Two Morning Habits That Will Dramatically Improve Sleep and Your Workday
Tap into the power of your circadian rhythm… your body clock.
The Circadian Rhythm – Body Clock regulates the (approximately) 24-hour cycle of biological processes. There are patterns of brain wave activity, hormone production, cell regeneration, and other biological activities linked to this 24-hour cycle. Basically, its function it to keep the body functioning in balance (homeostasis.)
Imbalances to the Circadian Rhythm cause difficulty falling asleep and/or staying asleep, fluctuations in energy and mood, depression, insomnia, “Winter Blues”, fatigue.
Pretty much any new studies that emerge today, such as how sleep deprivation can increase risk for diseases including diabetes, obesity and cancers, or how lack of sleep can result in poor performance
The key for great health, energy, and sleep is to connect your cellular clocks with the natural ebb and flow of nature’s cycles, so you live a life of balance and vitality.
When we ignore these cycles of nature, we disturb our inner clocks, life becomes a struggle as we are going against this natural current.
American circadian rhythm scientists Jeffrey C. Hall and Michael Rosbash from Brandeis University and Michael W. Young from Rockefeller University were recognized and awarded $1.1 million for their insights in explaining “how plants, animals and humans adapt their biological rhythm so that it is synchronised with the Earth’s revolutions.” In other words, how the internal body clock, known as the circadian rhythm, in organisms explain why people wake up during the day and sleep at night.
Many people usually focus solely on their night-time habits and routines for getting a good night’s sleep, which is important, but getting a great night’s sleep starts with your morning habits. Just as a football team sets the tone in the first quarter to dictate the flow of the game, it’s important that you start the morning (your first quarter) off in an ideal manner, to dictate the flow of your workday (and ability to sleep at night).
Improve your workday along with your sleep by using these habits to support your body clock:
1. Wake up at the same time each day.
Developing a consistent wake-up time trains your body to emerge from sleep when it needs to and keeps your circadian rhythm in its ideal flow – therefore leading to a more productive workday.
When we regulate our body clock, our rhythm for the day is set to release the various hormones at the correct and specific times. This plays a key role in mood, energy, appearance and also sleep. It allows cortisol (our get up and go) hormone to be released upon awakening in sufficient quantity to create energy for the day ahead, and allows melatonin (our sleep) hormone to be naturally released at the right time in the evening to create sleepiness for deep refreshing sleep.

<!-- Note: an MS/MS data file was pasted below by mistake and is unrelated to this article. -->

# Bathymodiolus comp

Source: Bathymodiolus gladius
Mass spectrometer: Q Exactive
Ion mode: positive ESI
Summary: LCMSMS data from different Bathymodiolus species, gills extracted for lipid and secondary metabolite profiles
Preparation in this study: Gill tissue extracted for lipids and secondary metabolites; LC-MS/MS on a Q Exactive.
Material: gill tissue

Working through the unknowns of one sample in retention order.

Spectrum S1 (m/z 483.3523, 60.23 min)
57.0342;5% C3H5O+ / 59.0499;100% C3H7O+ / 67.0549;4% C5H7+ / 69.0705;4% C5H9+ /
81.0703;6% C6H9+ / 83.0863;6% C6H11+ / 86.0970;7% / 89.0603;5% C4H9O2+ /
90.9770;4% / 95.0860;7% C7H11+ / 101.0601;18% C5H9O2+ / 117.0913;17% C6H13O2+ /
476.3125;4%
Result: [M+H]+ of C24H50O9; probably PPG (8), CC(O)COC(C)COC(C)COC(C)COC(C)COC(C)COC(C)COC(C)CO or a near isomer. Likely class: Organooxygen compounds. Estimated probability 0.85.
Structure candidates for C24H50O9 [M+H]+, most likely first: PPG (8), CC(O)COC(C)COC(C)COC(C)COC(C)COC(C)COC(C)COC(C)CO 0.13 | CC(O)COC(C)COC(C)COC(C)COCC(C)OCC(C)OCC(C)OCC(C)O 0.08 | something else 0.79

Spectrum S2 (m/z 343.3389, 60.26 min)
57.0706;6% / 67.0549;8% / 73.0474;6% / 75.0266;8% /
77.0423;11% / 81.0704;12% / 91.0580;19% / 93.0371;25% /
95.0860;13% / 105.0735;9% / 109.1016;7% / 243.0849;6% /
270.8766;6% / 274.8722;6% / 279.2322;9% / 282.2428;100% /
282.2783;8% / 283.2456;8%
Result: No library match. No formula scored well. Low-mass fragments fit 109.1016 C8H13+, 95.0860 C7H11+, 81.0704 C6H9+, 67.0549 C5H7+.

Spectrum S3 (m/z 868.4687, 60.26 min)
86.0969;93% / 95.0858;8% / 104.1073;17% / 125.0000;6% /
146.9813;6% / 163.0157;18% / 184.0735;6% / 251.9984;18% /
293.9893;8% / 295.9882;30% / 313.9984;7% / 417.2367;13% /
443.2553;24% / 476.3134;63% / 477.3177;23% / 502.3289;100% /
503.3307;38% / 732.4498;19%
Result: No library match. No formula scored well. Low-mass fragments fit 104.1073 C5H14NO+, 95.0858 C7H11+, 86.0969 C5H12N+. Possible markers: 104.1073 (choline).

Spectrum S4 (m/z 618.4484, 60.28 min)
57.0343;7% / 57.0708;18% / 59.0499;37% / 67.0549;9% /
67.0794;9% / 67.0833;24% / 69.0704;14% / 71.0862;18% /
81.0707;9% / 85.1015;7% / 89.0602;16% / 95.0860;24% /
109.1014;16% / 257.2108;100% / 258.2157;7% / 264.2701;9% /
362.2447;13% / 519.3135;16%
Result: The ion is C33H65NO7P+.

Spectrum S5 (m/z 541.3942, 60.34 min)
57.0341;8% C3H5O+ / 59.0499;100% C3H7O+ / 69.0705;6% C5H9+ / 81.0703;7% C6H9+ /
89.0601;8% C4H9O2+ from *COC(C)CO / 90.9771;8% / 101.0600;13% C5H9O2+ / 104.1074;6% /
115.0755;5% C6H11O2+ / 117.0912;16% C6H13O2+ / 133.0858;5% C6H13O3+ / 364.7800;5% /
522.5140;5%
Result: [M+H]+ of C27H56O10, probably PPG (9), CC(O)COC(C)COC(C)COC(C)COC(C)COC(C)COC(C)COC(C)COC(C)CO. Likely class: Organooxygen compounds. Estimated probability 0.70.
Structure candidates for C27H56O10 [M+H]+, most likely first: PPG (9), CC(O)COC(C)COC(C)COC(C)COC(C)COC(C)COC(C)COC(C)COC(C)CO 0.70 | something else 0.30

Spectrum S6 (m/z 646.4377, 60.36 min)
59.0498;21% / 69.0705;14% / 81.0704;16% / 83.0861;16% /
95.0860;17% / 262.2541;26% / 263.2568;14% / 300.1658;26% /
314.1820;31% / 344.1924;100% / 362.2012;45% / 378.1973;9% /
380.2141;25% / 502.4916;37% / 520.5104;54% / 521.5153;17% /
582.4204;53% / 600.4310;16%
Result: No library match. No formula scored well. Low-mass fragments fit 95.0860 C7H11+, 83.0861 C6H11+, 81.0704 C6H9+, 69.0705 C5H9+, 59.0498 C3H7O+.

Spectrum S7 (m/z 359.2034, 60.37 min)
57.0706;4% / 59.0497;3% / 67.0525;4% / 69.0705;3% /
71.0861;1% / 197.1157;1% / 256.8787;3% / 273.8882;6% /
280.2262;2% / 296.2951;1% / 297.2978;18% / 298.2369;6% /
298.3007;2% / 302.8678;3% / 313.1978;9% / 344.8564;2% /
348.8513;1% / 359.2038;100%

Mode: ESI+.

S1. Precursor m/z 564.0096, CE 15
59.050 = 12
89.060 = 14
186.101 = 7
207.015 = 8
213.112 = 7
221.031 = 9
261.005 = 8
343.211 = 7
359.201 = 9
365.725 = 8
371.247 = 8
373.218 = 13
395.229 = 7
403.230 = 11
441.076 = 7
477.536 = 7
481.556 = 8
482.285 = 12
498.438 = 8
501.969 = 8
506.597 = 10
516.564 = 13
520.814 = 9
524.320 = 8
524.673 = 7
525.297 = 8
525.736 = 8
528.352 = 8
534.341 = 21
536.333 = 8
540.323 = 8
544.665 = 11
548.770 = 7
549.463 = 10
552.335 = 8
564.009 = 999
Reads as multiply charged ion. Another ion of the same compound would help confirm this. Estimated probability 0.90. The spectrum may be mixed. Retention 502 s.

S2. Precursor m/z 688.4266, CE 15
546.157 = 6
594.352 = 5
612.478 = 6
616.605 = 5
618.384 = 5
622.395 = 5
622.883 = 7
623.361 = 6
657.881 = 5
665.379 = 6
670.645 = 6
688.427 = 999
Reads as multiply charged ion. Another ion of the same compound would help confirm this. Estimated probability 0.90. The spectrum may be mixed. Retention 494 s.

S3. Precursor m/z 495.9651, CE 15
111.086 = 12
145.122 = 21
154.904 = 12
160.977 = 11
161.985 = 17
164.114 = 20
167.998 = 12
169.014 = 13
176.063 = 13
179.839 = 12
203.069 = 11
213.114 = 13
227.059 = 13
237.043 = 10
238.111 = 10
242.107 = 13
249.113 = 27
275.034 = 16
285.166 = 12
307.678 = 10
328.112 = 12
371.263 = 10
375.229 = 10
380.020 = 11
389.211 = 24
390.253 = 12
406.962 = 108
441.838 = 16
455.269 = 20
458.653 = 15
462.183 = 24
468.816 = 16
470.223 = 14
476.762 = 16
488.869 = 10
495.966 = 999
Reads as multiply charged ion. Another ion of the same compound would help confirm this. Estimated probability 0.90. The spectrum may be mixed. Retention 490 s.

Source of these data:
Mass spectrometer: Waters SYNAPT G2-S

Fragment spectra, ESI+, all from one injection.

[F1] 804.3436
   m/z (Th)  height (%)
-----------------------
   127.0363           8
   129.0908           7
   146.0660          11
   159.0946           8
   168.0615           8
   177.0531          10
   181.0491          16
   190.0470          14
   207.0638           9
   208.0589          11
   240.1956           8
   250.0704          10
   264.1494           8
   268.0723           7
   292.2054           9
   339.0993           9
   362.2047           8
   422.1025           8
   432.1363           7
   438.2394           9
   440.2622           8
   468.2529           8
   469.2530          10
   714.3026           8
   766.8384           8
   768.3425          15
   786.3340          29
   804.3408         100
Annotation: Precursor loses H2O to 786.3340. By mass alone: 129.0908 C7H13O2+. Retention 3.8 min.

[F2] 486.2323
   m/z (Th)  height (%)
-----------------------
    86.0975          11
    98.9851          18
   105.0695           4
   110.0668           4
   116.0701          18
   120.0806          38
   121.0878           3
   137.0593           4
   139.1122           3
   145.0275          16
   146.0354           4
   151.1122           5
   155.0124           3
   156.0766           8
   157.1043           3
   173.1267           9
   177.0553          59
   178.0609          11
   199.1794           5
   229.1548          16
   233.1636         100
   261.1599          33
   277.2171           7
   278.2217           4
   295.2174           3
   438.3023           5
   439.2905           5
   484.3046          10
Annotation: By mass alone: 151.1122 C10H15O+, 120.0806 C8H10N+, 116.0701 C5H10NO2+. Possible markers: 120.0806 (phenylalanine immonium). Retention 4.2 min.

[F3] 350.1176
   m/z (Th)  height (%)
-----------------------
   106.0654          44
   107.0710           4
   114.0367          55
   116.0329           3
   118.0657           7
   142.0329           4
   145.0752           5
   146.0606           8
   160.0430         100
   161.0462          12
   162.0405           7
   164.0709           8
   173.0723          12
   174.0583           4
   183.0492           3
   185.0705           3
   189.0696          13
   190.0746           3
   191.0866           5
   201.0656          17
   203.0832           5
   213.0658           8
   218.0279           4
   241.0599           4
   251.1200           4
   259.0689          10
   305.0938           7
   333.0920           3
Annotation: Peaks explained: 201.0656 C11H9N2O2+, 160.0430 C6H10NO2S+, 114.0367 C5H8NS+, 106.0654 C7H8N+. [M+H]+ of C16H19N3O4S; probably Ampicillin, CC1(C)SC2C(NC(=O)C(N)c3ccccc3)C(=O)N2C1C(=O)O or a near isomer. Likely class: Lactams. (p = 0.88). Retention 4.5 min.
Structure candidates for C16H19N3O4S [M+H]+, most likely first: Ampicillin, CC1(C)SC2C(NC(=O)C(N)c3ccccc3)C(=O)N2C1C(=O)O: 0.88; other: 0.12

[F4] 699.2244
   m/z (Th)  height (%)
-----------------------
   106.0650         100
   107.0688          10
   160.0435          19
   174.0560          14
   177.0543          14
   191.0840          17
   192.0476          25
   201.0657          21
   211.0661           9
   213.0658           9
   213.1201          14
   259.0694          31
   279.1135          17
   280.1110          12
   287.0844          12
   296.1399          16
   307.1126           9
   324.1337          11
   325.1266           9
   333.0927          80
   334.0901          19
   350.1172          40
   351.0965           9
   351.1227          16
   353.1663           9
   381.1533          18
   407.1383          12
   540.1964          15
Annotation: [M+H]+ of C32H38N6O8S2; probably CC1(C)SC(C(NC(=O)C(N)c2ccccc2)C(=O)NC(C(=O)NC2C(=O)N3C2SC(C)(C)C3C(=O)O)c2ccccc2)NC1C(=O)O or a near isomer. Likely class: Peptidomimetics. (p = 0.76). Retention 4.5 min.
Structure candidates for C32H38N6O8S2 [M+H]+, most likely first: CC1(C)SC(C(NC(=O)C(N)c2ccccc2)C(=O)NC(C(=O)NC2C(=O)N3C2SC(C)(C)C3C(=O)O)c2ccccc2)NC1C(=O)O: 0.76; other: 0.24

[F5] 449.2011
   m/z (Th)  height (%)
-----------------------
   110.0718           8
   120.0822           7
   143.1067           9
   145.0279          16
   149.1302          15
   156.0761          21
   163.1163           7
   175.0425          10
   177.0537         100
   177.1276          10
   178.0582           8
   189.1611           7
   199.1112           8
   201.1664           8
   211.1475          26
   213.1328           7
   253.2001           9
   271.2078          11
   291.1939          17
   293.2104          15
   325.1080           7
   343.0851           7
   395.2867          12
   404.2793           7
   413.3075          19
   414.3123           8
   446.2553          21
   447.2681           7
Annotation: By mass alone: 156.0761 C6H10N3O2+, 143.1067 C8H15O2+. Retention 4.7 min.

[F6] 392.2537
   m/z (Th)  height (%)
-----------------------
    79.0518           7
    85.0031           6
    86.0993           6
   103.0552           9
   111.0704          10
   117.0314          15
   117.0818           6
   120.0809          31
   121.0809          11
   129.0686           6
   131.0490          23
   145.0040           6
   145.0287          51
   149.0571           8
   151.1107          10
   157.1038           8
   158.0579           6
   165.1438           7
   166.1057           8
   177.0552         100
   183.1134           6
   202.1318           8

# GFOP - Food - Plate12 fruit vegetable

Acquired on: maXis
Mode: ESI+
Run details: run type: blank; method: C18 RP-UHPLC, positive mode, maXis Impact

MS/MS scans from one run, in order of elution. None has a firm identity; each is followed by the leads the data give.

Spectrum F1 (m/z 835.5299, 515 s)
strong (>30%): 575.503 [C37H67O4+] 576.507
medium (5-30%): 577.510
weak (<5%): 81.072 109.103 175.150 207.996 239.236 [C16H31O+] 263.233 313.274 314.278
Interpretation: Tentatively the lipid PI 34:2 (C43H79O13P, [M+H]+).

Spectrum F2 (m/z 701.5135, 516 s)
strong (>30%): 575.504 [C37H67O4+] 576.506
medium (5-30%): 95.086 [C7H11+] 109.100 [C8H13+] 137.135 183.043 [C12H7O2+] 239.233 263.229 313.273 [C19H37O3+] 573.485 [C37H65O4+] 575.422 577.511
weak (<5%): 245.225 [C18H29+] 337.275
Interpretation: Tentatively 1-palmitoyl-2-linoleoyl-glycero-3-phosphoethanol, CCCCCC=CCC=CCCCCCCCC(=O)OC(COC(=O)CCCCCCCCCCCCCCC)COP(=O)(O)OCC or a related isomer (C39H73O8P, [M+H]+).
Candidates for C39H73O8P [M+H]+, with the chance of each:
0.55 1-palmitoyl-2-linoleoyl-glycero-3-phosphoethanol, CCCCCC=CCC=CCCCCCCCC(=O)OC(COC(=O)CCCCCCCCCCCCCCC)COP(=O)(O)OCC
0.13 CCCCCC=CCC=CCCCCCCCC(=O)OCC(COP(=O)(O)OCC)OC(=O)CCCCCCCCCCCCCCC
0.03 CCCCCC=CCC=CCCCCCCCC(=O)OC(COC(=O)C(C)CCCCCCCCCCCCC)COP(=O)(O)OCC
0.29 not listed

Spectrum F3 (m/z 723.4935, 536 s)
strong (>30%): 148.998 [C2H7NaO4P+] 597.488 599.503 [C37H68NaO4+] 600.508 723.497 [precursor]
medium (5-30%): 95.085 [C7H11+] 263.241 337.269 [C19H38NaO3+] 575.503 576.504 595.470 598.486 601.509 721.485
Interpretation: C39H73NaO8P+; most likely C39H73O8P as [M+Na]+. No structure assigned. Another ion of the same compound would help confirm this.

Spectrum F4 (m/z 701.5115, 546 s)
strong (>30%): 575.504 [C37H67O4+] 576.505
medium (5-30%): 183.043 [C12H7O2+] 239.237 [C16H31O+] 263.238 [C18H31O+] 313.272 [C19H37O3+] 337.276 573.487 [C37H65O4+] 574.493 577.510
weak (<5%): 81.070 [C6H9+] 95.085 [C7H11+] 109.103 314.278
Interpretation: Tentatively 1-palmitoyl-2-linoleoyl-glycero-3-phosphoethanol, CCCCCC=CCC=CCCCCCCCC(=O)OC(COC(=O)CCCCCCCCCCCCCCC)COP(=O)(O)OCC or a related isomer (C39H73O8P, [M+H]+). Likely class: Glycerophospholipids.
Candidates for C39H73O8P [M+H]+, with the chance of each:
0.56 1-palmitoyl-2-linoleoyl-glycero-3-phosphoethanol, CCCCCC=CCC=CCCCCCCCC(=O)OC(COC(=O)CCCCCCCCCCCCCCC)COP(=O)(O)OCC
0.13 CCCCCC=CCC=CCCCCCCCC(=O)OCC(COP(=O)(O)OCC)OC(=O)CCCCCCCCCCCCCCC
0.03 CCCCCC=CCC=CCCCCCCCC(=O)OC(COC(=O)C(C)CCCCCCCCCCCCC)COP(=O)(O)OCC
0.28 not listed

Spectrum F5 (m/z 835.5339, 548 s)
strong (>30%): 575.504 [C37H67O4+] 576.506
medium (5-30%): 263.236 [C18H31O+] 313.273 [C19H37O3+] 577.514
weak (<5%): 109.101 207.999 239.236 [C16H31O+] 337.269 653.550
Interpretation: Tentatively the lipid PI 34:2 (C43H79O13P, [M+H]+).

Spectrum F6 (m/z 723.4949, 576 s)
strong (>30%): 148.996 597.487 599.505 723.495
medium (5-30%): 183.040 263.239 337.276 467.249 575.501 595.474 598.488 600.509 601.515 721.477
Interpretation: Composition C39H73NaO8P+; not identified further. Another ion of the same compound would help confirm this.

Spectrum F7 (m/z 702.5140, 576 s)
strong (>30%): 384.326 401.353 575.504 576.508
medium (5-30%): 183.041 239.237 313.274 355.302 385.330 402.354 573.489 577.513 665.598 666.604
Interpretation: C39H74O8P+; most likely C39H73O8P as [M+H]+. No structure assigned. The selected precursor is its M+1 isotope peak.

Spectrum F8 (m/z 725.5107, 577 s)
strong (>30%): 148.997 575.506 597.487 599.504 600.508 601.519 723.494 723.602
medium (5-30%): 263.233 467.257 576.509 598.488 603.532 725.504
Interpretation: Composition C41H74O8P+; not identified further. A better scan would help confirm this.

2. Expose yourself to light in the morning.
In the morning you want exposure to light as it helps calibrate your circadian rhythm to its proper sleep-wake cycle by activating the pineal gland (a small endocrine glad located in the middle of the brain)
Exposing yourself to light upon awakening kickstarts your day and removes morning grogginess sooner due to the suppression of melatonin (our sleep hormone) and an increase in cortisol (our energy chemical). Which means you can feel fresh in the morning without relying on your cup of coffee!
As mentioned before, cortisol in the morning is important as it helps with energy, mood and alertness, essential elements for a productive workday.
The best way to do this is to get at least 10 minutes of direct morning sun on your face. If you can wake at sunrise and practice the act of ‘sun gazing’ this is even better.
This tip is extremely beneficial for those that travel a lot and are finding themselves in different time zones. It helps to alleviate jetlag and assists aligning your body clock to local time faster.
In contrast to this, have you every struggled with sleeping at night after watching tv, working late or scrolling on your devices right before going to bed? The probability is high that this problem stems from excessive exposure to the bright blue lights from digital device screens and from other artificial lighting, which suppresses melatonin production.
On this note, another tip for sound sleep is to disconnect with technology at least 2 hours before bed to allow the correct and natural release of sleep hormones.
When we start to connect to the daily rhythms our days are full of energy throughout the day, we are hungry at the right times, we are less dependent on stimulants such as coffee or energy drinks to get us going, and also less dependent on sleeping aides to help us fall asleep at night. We are more productive, creative and fulfilled.
So give these simple tips a go and see how they impact your workday.
Author: Tegan Wallis
Tegan is a Naturopath, Ayurveda Health Consultant, and Yoga Teacher.